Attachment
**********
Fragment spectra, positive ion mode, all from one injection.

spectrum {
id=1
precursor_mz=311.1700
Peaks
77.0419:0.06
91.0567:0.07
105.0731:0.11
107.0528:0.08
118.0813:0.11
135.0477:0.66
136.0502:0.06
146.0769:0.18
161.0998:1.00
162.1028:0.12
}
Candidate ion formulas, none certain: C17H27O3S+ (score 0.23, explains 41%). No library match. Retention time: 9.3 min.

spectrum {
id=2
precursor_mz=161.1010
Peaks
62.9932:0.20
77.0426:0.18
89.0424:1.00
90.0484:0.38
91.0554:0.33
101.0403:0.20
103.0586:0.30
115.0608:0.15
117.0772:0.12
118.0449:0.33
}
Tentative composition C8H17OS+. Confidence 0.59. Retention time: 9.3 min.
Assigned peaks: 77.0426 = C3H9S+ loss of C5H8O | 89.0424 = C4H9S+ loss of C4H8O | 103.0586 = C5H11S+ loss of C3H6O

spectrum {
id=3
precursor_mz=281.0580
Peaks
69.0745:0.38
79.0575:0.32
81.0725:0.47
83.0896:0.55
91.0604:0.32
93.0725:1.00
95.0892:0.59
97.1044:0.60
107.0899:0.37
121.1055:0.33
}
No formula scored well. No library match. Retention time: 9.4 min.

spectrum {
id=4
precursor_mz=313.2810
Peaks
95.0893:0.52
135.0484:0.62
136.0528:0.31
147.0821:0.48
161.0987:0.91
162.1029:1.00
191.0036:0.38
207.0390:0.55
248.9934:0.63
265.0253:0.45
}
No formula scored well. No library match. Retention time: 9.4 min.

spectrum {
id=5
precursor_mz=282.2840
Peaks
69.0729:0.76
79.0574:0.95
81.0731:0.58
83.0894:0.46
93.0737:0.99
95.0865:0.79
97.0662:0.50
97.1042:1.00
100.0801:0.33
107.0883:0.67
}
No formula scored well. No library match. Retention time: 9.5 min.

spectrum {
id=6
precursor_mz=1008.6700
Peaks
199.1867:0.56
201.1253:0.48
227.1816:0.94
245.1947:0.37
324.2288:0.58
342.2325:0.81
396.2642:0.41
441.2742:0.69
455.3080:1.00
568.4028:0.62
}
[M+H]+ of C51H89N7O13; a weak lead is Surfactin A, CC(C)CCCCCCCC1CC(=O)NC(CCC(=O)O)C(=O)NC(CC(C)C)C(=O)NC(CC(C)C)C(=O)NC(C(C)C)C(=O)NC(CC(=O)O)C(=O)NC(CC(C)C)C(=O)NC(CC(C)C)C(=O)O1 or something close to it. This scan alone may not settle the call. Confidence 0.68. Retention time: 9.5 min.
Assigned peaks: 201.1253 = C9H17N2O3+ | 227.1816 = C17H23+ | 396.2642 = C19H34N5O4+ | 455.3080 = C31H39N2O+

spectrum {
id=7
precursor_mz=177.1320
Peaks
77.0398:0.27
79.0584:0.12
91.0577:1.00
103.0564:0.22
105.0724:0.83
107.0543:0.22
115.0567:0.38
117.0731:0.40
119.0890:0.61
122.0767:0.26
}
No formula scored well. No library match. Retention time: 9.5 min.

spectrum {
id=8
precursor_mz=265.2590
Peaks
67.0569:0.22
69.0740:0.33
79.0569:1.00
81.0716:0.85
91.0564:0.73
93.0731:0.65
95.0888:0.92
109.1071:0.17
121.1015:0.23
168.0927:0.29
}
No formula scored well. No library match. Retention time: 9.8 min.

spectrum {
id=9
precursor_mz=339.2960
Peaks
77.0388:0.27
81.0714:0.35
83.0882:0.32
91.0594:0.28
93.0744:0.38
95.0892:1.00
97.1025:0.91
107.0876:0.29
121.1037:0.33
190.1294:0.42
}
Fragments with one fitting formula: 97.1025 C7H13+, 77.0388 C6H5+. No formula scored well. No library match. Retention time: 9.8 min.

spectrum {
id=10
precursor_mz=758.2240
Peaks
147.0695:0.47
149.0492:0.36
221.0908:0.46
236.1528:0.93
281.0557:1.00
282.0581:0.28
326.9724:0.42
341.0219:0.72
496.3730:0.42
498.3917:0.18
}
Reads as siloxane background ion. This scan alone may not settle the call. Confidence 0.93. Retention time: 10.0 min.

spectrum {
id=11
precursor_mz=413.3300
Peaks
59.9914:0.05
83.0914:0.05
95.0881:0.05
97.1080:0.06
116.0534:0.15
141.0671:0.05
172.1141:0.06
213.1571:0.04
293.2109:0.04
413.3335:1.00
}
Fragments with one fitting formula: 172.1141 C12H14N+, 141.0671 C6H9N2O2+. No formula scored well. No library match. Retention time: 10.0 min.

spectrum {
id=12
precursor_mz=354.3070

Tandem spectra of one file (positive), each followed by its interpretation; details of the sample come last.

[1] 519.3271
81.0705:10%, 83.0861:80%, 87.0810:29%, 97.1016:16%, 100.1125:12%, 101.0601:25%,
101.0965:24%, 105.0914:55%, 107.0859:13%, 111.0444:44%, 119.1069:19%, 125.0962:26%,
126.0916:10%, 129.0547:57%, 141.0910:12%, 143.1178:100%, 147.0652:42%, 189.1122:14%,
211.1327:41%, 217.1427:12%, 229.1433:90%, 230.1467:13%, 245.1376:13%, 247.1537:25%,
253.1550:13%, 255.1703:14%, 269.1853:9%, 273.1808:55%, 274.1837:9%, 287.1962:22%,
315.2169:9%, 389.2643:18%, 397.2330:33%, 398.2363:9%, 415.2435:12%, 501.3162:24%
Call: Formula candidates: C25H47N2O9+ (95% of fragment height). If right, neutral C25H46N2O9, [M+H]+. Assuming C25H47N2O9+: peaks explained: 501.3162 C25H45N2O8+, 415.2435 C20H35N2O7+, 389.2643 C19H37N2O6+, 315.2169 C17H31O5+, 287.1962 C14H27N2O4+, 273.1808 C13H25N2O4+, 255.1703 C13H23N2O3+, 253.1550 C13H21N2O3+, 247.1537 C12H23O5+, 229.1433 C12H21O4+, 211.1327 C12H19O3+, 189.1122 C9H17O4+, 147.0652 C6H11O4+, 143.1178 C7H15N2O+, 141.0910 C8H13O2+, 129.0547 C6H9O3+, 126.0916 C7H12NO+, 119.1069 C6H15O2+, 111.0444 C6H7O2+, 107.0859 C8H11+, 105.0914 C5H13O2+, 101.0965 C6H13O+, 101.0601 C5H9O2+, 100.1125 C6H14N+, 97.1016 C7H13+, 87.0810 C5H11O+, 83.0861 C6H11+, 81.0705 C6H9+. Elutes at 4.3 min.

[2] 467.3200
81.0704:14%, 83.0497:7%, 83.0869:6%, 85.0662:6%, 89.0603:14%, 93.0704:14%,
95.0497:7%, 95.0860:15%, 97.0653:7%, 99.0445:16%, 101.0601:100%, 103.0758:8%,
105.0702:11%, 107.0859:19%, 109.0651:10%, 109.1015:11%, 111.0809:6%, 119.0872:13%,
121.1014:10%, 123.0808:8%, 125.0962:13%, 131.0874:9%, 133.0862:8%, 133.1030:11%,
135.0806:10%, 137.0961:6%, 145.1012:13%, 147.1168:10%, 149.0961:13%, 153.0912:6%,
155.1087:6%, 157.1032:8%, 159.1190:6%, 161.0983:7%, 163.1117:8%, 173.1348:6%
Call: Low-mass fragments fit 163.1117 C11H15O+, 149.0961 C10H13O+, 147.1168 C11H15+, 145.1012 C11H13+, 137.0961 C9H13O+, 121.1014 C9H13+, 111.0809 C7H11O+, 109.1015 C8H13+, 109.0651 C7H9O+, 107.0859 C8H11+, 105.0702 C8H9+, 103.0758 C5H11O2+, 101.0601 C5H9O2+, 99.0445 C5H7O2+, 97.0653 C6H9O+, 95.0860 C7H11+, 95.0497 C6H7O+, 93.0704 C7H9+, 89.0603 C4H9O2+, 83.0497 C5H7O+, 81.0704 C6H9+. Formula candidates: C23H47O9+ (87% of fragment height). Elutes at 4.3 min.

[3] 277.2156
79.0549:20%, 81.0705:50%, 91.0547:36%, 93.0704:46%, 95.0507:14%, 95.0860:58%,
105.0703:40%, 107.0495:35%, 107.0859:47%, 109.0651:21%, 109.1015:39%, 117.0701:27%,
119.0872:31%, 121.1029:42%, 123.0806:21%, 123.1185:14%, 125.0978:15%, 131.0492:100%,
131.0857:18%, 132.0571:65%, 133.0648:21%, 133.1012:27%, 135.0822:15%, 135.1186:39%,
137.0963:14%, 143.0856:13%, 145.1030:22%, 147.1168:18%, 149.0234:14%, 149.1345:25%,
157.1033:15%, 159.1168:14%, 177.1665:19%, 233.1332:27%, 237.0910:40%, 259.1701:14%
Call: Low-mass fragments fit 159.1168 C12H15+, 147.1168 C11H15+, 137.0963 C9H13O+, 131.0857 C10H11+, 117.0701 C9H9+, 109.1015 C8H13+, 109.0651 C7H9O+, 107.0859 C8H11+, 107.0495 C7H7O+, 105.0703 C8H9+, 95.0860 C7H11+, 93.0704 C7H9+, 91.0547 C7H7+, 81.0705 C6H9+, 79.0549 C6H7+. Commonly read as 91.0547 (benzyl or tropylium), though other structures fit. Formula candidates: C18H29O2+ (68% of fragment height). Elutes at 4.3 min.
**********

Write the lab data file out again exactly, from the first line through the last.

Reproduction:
Fragment spectra, positive ion mode, all from one injection.

spectrum {
id=1
precursor_mz=311.1700
Peaks
77.0419:0.06
91.0567:0.07
105.0731:0.11
107.0528:0.08
118.0813:0.11
135.0477:0.66
136.0502:0.06
146.0769:0.18
161.0998:1.00
162.1028:0.12
}
Candidate ion formulas, none certain: C17H27O3S+ (score 0.23, explains 41%). No library match. Retention time: 9.3 min.

spectrum {
id=2
precursor_mz=161.1010
Peaks
62.9932:0.20
77.0426:0.18
89.0424:1.00
90.0484:0.38
91.0554:0.33
101.0403:0.20
103.0586:0.30
115.0608:0.15
117.0772:0.12
118.0449:0.33
}
Tentative composition C8H17OS+. Confidence 0.59. Retention time: 9.3 min.
Assigned peaks: 77.0426 = C3H9S+ loss of C5H8O | 89.0424 = C4H9S+ loss of C4H8O | 103.0586 = C5H11S+ loss of C3H6O

spectrum {
id=3
precursor_mz=281.0580
Peaks
69.0745:0.38
79.0575:0.32
81.0725:0.47
83.0896:0.55
91.0604:0.32
93.0725:1.00
95.0892:0.59
97.1044:0.60
107.0899:0.37
121.1055:0.33
}
No formula scored well. No library match. Retention time: 9.4 min.

spectrum {
id=4
precursor_mz=313.2810
Peaks
95.0893:0.52
135.0484:0.62
136.0528:0.31
147.0821:0.48
161.0987:0.91
162.1029:1.00
191.0036:0.38
207.0390:0.55
248.9934:0.63
265.0253:0.45
}
No formula scored well. No library match. Retention time: 9.4 min.

spectrum {
id=5
precursor_mz=282.2840
Peaks
69.0729:0.76
79.0574:0.95
81.0731:0.58
83.0894:0.46
93.0737:0.99
95.0865:0.79
97.0662:0.50
97.1042:1.00
100.0801:0.33
107.0883:0.67
}
No formula scored well. No library match. Retention time: 9.5 min.

spectrum {
id=6
precursor_mz=1008.6700
Peaks
199.1867:0.56
201.1253:0.48
227.1816:0.94
245.1947:0.37
324.2288:0.58
342.2325:0.81
396.2642:0.41
441.2742:0.69
455.3080:1.00
568.4028:0.62
}
[M+H]+ of C51H89N7O13; a weak lead is Surfactin A, CC(C)CCCCCCCC1CC(=O)NC(CCC(=O)O)C(=O)NC(CC(C)C)C(=O)NC(CC(C)C)C(=O)NC(C(C)C)C(=O)NC(CC(=O)O)C(=O)NC(CC(C)C)C(=O)NC(CC(C)C)C(=O)O1 or something close to it. This scan alone may not settle the call. Confidence 0.68. Retention time: 9.5 min.
Assigned peaks: 201.1253 = C9H17N2O3+ | 227.1816 = C17H23+ | 396.2642 = C19H34N5O4+ | 455.3080 = C31H39N2O+

spectrum {
id=7
precursor_mz=177.1320
Peaks
77.0398:0.27
79.0584:0.12
91.0577:1.00
103.0564:0.22
105.0724:0.83
107.0543:0.22
115.0567:0.38
117.0731:0.40
119.0890:0.61
122.0767:0.26
}
No formula scored well. No library match. Retention time: 9.5 min.

spectrum {
id=8
precursor_mz=265.2590
Peaks
67.0569:0.22
69.0740:0.33
79.0569:1.00
81.0716:0.85
91.0564:0.73
93.0731:0.65
95.0888:0.92
109.1071:0.17
121.1015:0.23
168.0927:0.29
}
No formula scored well. No library match. Retention time: 9.8 min.

spectrum {
id=9
precursor_mz=339.2960
Peaks
77.0388:0.27
81.0714:0.35
83.0882:0.32
91.0594:0.28
93.0744:0.38
95.0892:1.00
97.1025:0.91
107.0876:0.29
121.1037:0.33
190.1294:0.42
}
Fragments with one fitting formula: 97.1025 C7H13+, 77.0388 C6H5+. No formula scored well. No library match. Retention time: 9.8 min.

spectrum {
id=10
precursor_mz=758.2240
Peaks
147.0695:0.47
149.0492:0.36
221.0908:0.46
236.1528:0.93
281.0557:1.00
282.0581:0.28
326.9724:0.42
341.0219:0.72
496.3730:0.42
498.3917:0.18
}
Reads as siloxane background ion. This scan alone may not settle the call. Confidence 0.93. Retention time: 10.0 min.

spectrum {
id=11
precursor_mz=413.3300
Peaks
59.9914:0.05
83.0914:0.05
95.0881:0.05
97.1080:0.06
116.0534:0.15
141.0671:0.05
172.1141:0.06
213.1571:0.04
293.2109:0.04
413.3335:1.00
}
Fragments with one fitting formula: 172.1141 C12H14N+, 141.0671 C6H9N2O2+. No formula scored well. No library match. Retention time: 10.0 min.

spectrum {
id=12
precursor_mz=354.3070

Tandem spectra of one file (positive), each followed by its interpretation; details of the sample come last.

[1] 519.3271
81.0705:10%, 83.0861:80%, 87.0810:29%, 97.1016:16%, 100.1125:12%, 101.0601:25%,
101.0965:24%, 105.0914:55%, 107.0859:13%, 111.0444:44%, 119.1069:19%, 125.0962:26%,
126.0916:10%, 129.0547:57%, 141.0910:12%, 143.1178:100%, 147.0652:42%, 189.1122:14%,
211.1327:41%, 217.1427:12%, 229.1433:90%, 230.1467:13%, 245.1376:13%, 247.1537:25%,
253.1550:13%, 255.1703:14%, 269.1853:9%, 273.1808:55%, 274.1837:9%, 287.1962:22%,
315.2169:9%, 389.2643:18%, 397.2330:33%, 398.2363:9%, 415.2435:12%, 501.3162:24%
Call: Formula candidates: C25H47N2O9+ (95% of fragment height). If right, neutral C25H46N2O9, [M+H]+. Assuming C25H47N2O9+: peaks explained: 501.3162 C25H45N2O8+, 415.2435 C20H35N2O7+, 389.2643 C19H37N2O6+, 315.2169 C17H31O5+, 287.1962 C14H27N2O4+, 273.1808 C13H25N2O4+, 255.1703 C13H23N2O3+, 253.1550 C13H21N2O3+, 247.1537 C12H23O5+, 229.1433 C12H21O4+, 211.1327 C12H19O3+, 189.1122 C9H17O4+, 147.0652 C6H11O4+, 143.1178 C7H15N2O+, 141.0910 C8H13O2+, 129.0547 C6H9O3+, 126.0916 C7H12NO+, 119.1069 C6H15O2+, 111.0444 C6H7O2+, 107.0859 C8H11+, 105.0914 C5H13O2+, 101.0965 C6H13O+, 101.0601 C5H9O2+, 100.1125 C6H14N+, 97.1016 C7H13+, 87.0810 C5H11O+, 83.0861 C6H11+, 81.0705 C6H9+. Elutes at 4.3 min.

[2] 467.3200
81.0704:14%, 83.0497:7%, 83.0869:6%, 85.0662:6%, 89.0603:14%, 93.0704:14%,
95.0497:7%, 95.0860:15%, 97.0653:7%, 99.0445:16%, 101.0601:100%, 103.0758:8%,
105.0702:11%, 107.0859:19%, 109.0651:10%, 109.1015:11%, 111.0809:6%, 119.0872:13%,
121.1014:10%, 123.0808:8%, 125.0962:13%, 131.0874:9%, 133.0862:8%, 133.1030:11%,
135.0806:10%, 137.0961:6%, 145.1012:13%, 147.1168:10%, 149.0961:13%, 153.0912:6%,
155.1087:6%, 157.1032:8%, 159.1190:6%, 161.0983:7%, 163.1117:8%, 173.1348:6%
Call: Low-mass fragments fit 163.1117 C11H15O+, 149.0961 C10H13O+, 147.1168 C11H15+, 145.1012 C11H13+, 137.0961 C9H13O+, 121.1014 C9H13+, 111.0809 C7H11O+, 109.1015 C8H13+, 109.0651 C7H9O+, 107.0859 C8H11+, 105.0702 C8H9+, 103.0758 C5H11O2+, 101.0601 C5H9O2+, 99.0445 C5H7O2+, 97.0653 C6H9O+, 95.0860 C7H11+, 95.0497 C6H7O+, 93.0704 C7H9+, 89.0603 C4H9O2+, 83.0497 C5H7O+, 81.0704 C6H9+. Formula candidates: C23H47O9+ (87% of fragment height). Elutes at 4.3 min.

[3] 277.2156
79.0549:20%, 81.0705:50%, 91.0547:36%, 93.0704:46%, 95.0507:14%, 95.0860:58%,
105.0703:40%, 107.0495:35%, 107.0859:47%, 109.0651:21%, 109.1015:39%, 117.0701:27%,
119.0872:31%, 121.1029:42%, 123.0806:21%, 123.1185:14%, 125.0978:15%, 131.0492:100%,
131.0857:18%, 132.0571:65%, 133.0648:21%, 133.1012:27%, 135.0822:15%, 135.1186:39%,
137.0963:14%, 143.0856:13%, 145.1030:22%, 147.1168:18%, 149.0234:14%, 149.1345:25%,
157.1033:15%, 159.1168:14%, 177.1665:19%, 233.1332:27%, 237.0910:40%, 259.1701:14%
Call: Low-mass fragments fit 159.1168 C12H15+, 147.1168 C11H15+, 137.0963 C9H13O+, 131.0857 C10H11+, 117.0701 C9H9+, 109.1015 C8H13+, 109.0651 C7H9O+, 107.0859 C8H11+, 107.0495 C7H7O+, 105.0703 C8H9+, 95.0860 C7H11+, 93.0704 C7H9+, 91.0547 C7H7+, 81.0705 C6H9+, 79.0549 C6H7+. Commonly read as 91.0547 (benzyl or tropylium), though other structures fit. Formula candidates: C18H29O2+ (68% of fragment height). Elutes at 4.3 min.